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Other Disorders: Cystic fibrosis
 What is cystic fibrosis?
– Due to mutations in the CFTR gene which is responsible for
chloride regulation and other transport pathways.
 Symptoms
Chronic sinopulmonary disease
Gastrointestinal/nutritional abnormalities
Azoospermia (males)
Salt loss syndrome
Shortened life span – but improving with treatment
 Treatment
– Pulmonary: oral, inhaled, or IV antibiotics, bronchodilators, antiinflammatory agents, mucolytic agents, chest physiotherapy
– Gastrointestinal: Nutritional therapy special formulas for weight
gain via improved intestinal absorption, and additional fat-soluble
vitamins & zinc to prevent deficiencies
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Case 1
 Carmen and George bring Amy into your office
for 1 week visit
 Healthy 1 week old
 Parents worried re risk of SIDS
 First daughter died of SIDS 5 years earlier
 Carmen’s cousin died of SIDS at 18 months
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Case 1: Amy – 5 days old
 You receive a call that Amy has screened
positive for MCAD deficiency
– Medium chain acyl-CoA dehydrogenase deficiency
 You ask Carmen and George to bring her in that
 Healthy 5 day old
 Parents worried about risk of SIDS
 First daughter died of SIDS 5 years earlier
 Carmen’s cousin died of SIDS at 13 months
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Case 1
British / French
Irish / German
MI – died 69
A&W Schizophrenic
Prost Ca Dx 74
13 months
1 wk
8 months
A& W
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Case 1
 Amy’s expanded newborn screening
report is the following:
– Screen positive for medium chain acylCoA deficiency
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MCAD (medium chain acyl-CoA deficiency)
 Incidence
– 1 in 4,900 – 1 in 17,000
– most prevalent in North Europeans
 Inheritance
– Autosomal recessive (Gene: ACADM)
 Enzyme
– Medium-chain acyl-coenzyme A dehydrogenase
 Function
– Mitochrondrial fatty acid β-oxidation
– Energy source once hepatic glycogen stores become
– Important during prolonged fasting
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MCAD: Symptoms
 Usually presents at 3 to 24 months
 Triggered by fever, illness, or fasting
 Symptoms:
– Hypoglycemia, vomiting
– Lethargy → coma → death
– Encephalopathy, respiratory arrest, hepatomegaly,
 Long term outcomes: developmental &
behavioural disabilities, chronic muscle
weakness, seizures, cerebral palsy, ADD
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MCAD: a preventable cause of SIDS
 Sudden death is the first symptom in 25% of
MCAD cases
 Early diagnosis and treatment of MCAD can
prevent sudden death
 MCAD responsible for ~1% of SIDS cases, all
FAO disorders ~4%
– Opdal et al. Pediatrics 2004;114:506-512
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MCAD: Management
 Infants require frequent feedings
– Formulas containing medium chain triglycerides as
the primary source of fat should be avoided
 Toddlers: 2g/kg of uncooked cornstarch at
bedtime to ensure sufficient glucose overnight
 High carbohydrate, low fat diet
 Carnitine supplementation
 Avoid fasting, hypoglycemia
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Case 2
 Peter and Tina come to your office for a routine
newborn visit
 Kechia is a healthy 1 week old newborn
 Her NBS results show that she is a carrier of
hemoglobin S - sickle cell trait
How would you proceed?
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Hemoglobin S Carriers
 Carriers of sickle cell trait (HbAS)
– no clinical symptoms
– should they be notified?
 Benefits
– Sequential testing and identification of carriers/ affected in family
– Reproductive counselling/prenatal diagnosis
 Risks
Exposure of non-paternity
Fear of chronic illness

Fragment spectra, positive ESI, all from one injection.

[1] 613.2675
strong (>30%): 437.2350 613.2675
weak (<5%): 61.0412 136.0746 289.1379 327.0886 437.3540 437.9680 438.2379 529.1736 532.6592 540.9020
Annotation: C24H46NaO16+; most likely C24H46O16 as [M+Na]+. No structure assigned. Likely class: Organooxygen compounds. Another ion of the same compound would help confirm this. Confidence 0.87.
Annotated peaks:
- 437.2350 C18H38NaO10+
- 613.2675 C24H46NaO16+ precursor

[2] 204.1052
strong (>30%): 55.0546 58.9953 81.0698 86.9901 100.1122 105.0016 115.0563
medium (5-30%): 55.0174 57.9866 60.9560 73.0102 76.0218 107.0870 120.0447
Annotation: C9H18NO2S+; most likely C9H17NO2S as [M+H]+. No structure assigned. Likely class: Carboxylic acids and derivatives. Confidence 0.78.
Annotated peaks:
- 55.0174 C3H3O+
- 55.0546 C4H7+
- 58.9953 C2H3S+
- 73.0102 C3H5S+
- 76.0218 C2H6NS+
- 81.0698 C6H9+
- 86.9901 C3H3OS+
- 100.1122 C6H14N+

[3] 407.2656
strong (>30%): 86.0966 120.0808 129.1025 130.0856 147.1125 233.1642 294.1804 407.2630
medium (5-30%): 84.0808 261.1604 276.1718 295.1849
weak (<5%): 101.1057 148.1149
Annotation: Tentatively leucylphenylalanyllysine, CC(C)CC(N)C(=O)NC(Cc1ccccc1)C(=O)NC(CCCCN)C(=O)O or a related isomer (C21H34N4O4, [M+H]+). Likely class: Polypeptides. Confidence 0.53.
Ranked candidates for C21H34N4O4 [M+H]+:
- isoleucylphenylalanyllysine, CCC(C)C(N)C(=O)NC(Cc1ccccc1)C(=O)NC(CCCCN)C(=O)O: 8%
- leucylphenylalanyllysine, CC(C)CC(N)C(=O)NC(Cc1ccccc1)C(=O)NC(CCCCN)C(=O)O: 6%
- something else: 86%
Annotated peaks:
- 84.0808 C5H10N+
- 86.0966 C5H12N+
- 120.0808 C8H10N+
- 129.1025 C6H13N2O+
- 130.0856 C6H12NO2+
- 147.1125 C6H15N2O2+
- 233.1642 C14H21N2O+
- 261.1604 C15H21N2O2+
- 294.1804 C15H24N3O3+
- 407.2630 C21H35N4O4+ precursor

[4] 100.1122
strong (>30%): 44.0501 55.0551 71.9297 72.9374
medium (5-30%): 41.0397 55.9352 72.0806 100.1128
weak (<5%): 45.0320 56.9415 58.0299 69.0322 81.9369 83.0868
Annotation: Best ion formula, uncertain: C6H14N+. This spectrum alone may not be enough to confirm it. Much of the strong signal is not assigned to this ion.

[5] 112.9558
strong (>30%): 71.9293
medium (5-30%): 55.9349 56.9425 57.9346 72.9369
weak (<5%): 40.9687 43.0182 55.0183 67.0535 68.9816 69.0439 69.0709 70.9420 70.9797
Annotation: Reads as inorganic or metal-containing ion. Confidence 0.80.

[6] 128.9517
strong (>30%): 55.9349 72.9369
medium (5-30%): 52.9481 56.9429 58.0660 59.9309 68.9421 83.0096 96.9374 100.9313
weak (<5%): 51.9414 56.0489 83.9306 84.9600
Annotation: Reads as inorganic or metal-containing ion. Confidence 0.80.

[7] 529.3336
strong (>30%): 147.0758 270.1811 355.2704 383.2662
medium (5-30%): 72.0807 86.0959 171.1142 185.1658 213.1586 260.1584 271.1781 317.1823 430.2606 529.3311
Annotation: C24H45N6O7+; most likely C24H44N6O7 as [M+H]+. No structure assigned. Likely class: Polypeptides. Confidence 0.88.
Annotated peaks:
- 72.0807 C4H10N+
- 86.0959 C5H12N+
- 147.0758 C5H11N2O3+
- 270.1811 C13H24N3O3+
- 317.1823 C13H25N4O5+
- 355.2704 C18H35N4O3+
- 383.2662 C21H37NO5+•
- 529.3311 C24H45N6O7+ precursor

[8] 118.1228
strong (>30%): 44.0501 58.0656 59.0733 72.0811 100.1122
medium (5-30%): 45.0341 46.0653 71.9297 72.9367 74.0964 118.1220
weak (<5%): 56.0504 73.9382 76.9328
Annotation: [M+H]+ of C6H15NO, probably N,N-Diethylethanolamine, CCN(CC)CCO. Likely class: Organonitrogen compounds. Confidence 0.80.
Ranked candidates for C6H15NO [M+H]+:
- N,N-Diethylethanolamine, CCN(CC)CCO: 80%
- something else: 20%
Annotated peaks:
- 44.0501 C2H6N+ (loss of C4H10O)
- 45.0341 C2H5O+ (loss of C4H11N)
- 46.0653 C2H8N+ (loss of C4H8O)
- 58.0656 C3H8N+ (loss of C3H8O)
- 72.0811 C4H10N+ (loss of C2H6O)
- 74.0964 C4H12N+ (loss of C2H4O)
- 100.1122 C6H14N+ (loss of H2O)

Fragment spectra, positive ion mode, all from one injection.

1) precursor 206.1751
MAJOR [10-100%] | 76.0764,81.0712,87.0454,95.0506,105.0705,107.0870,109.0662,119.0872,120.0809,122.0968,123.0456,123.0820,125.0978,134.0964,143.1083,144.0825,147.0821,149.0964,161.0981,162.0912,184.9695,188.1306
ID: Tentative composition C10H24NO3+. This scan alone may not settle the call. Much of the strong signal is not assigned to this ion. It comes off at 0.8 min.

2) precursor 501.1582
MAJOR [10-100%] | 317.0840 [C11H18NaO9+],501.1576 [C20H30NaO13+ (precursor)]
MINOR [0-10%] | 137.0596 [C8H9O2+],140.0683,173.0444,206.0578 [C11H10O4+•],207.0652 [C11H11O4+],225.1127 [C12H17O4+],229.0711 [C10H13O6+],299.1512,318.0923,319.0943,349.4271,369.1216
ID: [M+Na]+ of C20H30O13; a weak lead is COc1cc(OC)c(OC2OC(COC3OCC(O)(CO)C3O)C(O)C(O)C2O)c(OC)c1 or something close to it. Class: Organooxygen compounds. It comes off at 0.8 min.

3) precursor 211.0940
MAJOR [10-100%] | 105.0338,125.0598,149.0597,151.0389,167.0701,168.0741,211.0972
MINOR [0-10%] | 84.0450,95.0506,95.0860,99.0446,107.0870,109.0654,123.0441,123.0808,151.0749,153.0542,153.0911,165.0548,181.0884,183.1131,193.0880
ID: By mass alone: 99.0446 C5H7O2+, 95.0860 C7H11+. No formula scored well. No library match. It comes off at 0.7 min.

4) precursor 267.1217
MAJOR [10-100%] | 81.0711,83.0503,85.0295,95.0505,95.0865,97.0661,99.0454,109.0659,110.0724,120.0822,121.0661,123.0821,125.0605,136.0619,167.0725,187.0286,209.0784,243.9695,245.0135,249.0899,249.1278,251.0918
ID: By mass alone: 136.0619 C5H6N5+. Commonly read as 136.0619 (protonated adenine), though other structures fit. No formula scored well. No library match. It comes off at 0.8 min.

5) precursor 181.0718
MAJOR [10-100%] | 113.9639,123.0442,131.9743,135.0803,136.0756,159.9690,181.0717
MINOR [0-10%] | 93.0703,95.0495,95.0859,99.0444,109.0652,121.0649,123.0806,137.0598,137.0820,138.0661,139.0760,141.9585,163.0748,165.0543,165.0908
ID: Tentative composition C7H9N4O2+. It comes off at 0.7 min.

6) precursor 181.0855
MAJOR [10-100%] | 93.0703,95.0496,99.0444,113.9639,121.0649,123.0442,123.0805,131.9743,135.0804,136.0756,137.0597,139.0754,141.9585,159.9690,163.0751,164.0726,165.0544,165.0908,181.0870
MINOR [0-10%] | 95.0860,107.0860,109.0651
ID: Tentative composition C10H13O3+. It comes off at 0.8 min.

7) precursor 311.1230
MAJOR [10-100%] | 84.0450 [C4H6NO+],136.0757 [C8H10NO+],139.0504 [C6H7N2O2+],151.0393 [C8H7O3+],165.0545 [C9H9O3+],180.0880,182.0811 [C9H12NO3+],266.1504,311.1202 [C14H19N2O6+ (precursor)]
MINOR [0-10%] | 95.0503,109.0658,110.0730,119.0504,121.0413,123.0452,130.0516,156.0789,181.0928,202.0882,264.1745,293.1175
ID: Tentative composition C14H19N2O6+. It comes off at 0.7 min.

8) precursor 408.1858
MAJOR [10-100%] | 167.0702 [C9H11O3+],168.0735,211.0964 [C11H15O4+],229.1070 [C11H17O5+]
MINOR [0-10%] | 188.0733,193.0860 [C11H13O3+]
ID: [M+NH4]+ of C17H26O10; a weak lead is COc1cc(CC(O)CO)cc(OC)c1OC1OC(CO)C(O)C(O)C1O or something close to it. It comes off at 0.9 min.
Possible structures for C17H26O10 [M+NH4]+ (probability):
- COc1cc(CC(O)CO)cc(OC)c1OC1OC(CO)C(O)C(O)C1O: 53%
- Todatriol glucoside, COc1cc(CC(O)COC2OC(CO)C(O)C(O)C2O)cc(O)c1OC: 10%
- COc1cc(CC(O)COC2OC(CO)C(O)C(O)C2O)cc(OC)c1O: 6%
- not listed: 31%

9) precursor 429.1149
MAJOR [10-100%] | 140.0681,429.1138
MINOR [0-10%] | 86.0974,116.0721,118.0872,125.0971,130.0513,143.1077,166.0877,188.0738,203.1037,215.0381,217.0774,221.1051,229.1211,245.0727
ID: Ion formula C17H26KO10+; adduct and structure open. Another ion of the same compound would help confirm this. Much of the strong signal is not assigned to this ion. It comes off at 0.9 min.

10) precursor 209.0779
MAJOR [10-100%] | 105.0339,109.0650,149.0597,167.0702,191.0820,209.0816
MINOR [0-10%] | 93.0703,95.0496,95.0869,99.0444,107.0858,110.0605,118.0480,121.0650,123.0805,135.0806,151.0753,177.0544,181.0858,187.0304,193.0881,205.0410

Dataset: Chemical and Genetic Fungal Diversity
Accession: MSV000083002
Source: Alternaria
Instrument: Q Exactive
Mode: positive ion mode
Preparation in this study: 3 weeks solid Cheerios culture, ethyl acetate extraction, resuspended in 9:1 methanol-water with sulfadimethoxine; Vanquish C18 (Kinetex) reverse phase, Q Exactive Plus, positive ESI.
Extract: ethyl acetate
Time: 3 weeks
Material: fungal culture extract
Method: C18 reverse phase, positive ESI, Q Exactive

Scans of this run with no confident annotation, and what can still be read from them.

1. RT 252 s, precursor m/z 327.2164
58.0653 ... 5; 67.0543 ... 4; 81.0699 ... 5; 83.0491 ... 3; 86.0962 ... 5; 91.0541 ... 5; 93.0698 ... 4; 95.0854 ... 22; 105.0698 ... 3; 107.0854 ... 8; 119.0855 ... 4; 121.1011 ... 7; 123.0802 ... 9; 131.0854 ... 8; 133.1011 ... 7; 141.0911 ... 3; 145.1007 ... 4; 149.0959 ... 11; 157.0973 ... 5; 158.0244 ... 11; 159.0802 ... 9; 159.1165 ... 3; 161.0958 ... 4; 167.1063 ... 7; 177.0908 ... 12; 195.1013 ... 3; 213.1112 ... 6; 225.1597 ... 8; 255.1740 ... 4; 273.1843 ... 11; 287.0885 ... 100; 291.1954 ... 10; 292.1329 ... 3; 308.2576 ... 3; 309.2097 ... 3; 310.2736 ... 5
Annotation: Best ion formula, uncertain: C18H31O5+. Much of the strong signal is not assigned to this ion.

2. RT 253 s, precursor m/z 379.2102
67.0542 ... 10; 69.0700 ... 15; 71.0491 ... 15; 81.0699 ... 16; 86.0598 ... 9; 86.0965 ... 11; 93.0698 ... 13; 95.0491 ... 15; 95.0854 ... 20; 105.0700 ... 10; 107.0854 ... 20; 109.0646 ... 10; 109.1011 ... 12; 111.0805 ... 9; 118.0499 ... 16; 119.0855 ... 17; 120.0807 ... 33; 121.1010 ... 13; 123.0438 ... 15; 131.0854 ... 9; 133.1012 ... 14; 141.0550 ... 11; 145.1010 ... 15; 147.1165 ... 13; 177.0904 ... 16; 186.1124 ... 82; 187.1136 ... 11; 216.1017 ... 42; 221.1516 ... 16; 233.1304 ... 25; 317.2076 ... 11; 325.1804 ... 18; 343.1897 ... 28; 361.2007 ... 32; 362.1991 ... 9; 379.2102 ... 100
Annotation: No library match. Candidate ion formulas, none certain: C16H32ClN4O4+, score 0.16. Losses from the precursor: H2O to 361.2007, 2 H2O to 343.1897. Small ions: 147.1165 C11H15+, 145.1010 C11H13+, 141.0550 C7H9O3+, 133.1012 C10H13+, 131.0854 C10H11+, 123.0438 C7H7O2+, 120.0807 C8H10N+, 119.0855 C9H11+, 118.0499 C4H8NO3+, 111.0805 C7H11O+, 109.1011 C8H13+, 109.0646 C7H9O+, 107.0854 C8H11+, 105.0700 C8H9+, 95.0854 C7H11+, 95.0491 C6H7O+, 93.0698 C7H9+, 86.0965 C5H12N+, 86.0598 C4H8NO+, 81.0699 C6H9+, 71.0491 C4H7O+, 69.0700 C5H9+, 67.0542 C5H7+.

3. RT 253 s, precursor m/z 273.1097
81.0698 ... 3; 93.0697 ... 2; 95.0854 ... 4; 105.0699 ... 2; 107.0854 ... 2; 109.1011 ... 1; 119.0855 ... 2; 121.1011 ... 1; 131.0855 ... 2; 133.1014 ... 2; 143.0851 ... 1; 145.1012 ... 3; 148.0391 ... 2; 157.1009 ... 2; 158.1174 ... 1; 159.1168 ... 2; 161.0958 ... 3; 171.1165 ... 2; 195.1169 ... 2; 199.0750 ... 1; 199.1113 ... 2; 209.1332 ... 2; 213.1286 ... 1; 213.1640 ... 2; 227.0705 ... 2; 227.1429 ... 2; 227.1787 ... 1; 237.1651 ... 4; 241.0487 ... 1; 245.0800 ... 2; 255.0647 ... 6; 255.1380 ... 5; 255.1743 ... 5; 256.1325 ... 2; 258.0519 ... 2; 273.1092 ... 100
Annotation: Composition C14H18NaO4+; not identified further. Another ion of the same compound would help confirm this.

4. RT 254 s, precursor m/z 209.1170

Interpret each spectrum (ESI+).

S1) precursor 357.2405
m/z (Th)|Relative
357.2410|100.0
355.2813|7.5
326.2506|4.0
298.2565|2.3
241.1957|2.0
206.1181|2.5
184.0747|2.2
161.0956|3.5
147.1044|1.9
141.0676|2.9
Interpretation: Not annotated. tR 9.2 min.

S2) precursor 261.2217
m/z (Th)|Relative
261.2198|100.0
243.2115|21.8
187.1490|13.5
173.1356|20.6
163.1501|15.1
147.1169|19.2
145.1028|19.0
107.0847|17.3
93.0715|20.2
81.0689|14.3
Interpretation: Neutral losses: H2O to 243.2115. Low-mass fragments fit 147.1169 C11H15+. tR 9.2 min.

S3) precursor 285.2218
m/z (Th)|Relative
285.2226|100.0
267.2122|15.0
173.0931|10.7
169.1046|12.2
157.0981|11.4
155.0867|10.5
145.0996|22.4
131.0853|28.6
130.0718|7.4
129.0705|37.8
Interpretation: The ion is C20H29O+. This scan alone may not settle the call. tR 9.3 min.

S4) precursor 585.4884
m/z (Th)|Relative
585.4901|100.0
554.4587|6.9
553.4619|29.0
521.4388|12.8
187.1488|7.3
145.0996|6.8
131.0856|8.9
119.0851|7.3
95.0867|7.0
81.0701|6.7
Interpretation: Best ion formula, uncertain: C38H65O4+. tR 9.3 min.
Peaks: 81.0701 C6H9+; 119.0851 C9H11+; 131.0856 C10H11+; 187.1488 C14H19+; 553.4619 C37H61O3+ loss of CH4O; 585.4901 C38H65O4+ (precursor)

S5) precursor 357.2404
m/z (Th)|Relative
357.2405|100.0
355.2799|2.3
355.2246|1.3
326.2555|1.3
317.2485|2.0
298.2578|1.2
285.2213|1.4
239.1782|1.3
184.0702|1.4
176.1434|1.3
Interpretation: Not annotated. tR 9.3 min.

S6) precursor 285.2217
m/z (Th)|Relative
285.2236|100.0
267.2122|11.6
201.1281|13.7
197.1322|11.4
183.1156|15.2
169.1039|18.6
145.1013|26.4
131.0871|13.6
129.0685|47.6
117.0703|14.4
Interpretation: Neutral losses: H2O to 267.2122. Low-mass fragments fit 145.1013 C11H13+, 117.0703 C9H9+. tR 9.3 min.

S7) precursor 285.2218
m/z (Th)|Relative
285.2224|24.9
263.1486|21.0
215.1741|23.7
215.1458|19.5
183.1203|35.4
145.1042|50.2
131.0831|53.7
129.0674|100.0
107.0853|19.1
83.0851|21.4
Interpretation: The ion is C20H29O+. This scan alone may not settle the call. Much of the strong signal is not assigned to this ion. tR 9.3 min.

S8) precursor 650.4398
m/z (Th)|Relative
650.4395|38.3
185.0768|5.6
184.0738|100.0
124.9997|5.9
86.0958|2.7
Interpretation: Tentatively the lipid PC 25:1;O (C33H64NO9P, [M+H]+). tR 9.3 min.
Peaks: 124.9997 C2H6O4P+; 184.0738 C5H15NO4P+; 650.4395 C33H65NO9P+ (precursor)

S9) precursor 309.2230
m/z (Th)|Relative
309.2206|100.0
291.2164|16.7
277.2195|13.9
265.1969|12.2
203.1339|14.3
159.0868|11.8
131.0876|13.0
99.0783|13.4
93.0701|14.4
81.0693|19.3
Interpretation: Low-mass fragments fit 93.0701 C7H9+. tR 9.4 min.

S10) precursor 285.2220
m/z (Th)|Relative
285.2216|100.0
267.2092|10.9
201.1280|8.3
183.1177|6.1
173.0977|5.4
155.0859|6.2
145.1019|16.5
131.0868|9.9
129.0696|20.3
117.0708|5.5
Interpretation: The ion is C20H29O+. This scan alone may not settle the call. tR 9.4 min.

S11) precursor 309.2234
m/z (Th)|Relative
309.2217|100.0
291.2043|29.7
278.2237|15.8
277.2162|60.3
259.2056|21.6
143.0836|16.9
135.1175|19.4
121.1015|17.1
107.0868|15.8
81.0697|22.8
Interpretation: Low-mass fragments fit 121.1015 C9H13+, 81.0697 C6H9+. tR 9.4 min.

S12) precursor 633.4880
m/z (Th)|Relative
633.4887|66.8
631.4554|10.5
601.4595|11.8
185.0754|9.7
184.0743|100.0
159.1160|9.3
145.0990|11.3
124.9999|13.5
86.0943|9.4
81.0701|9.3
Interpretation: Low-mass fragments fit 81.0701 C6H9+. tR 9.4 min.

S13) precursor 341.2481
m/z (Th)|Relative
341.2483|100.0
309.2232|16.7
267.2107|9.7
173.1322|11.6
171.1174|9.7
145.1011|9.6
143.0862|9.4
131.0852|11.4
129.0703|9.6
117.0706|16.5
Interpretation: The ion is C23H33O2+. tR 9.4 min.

Fear of sickle cell disease in future pregnancies
Diminished self esteem
Potential discrimination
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HbAS- Sickle
cell trait
HbSS – Sickle
cell disease
Case 2 – sequential testing
of family members
Hb - AA
Hb - AA
Hb - AS
Hb - AS
Hb - AS
Hb - AS
Hb - AS Hb - AA
Hb - AS
Hb - AA
Hb - AA
Hb - AA
Hb - AA
1 week
Hb - AS
Hb - AA
Hb - SS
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Prevalence : Hemoglobinopathies
Hb S trait
Hb C trait β thal trait
1/30 -50
1/20 – 30
African American
1/50 -75
West African
Hispanic Caribbean
Mexican, Central
1/20 *
Southeast Asian
Asian subcontinent
Middle Eastern
*In cis – 2 α thal deletions on same chromosome
Source: March of Dimes
α thal trait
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NBS – Bottom Line
Offer newborn screening
Discuss the benefits
Discuss how testing is done
Discuss timing
Repeat sample sometimes required
Discuss difference between screening and
diagnostic test
 Discuss possible results
 Answer questions/brochure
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MOH Educational Materials
 MOHLTC INFOline at 1-866-532-3161 / TTY: 1-800-3875559
 Contact the Ontario Newborn Screening Program at:
Department of Genetics
Children’s Hospital of Eastern Ontario
Room 3127, 401 Smyth Road
Ottawa, ON K1H 8L1
(613) 738-3222
 Educational materials are available free-of-charge and
can be ordered through or by
calling 1-877-844-1944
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Disorder Fact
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 CHEO’s Newborn Screening Website:
 March of Dimes:
 Genetests:
 National Newborn Screening & Genetics
Resource Center:
 Pediatrix – US private lab offering NBS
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 June Carroll MD CCFP
 Judith Allanson MD FRCP
 Sean Blaine MD CCFP
 Mary Jane Esplen PhD RN
 Sandra Farrell MD FRCPC
 Judy Fiddes
 Gail Graham MD FRCPC
 Jennifer MacKenzie MD
 Wendy Meschino MD FRCPC
 Fiona Miller PhD
 Ms. Joanne Miyazaki
 Andrea Rideout MS CGC
 Linda Spooner RN BScN
 Cheryl Shuman MS CGC
 Anne Summers MD FCCMG
 Sherry Taylor PhD FCCMG
 Brenda Wilson BSc MB ChB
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Ontario Ministry of Health and Long Term Care, News release November
2, 2005: Ontario becomes national leader in newborn screening, New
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Ontario Ministry of Health and Long Term Care, News release November
23, 2006: McGuinty government expands newborn screening, Screening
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The Genetics Education Project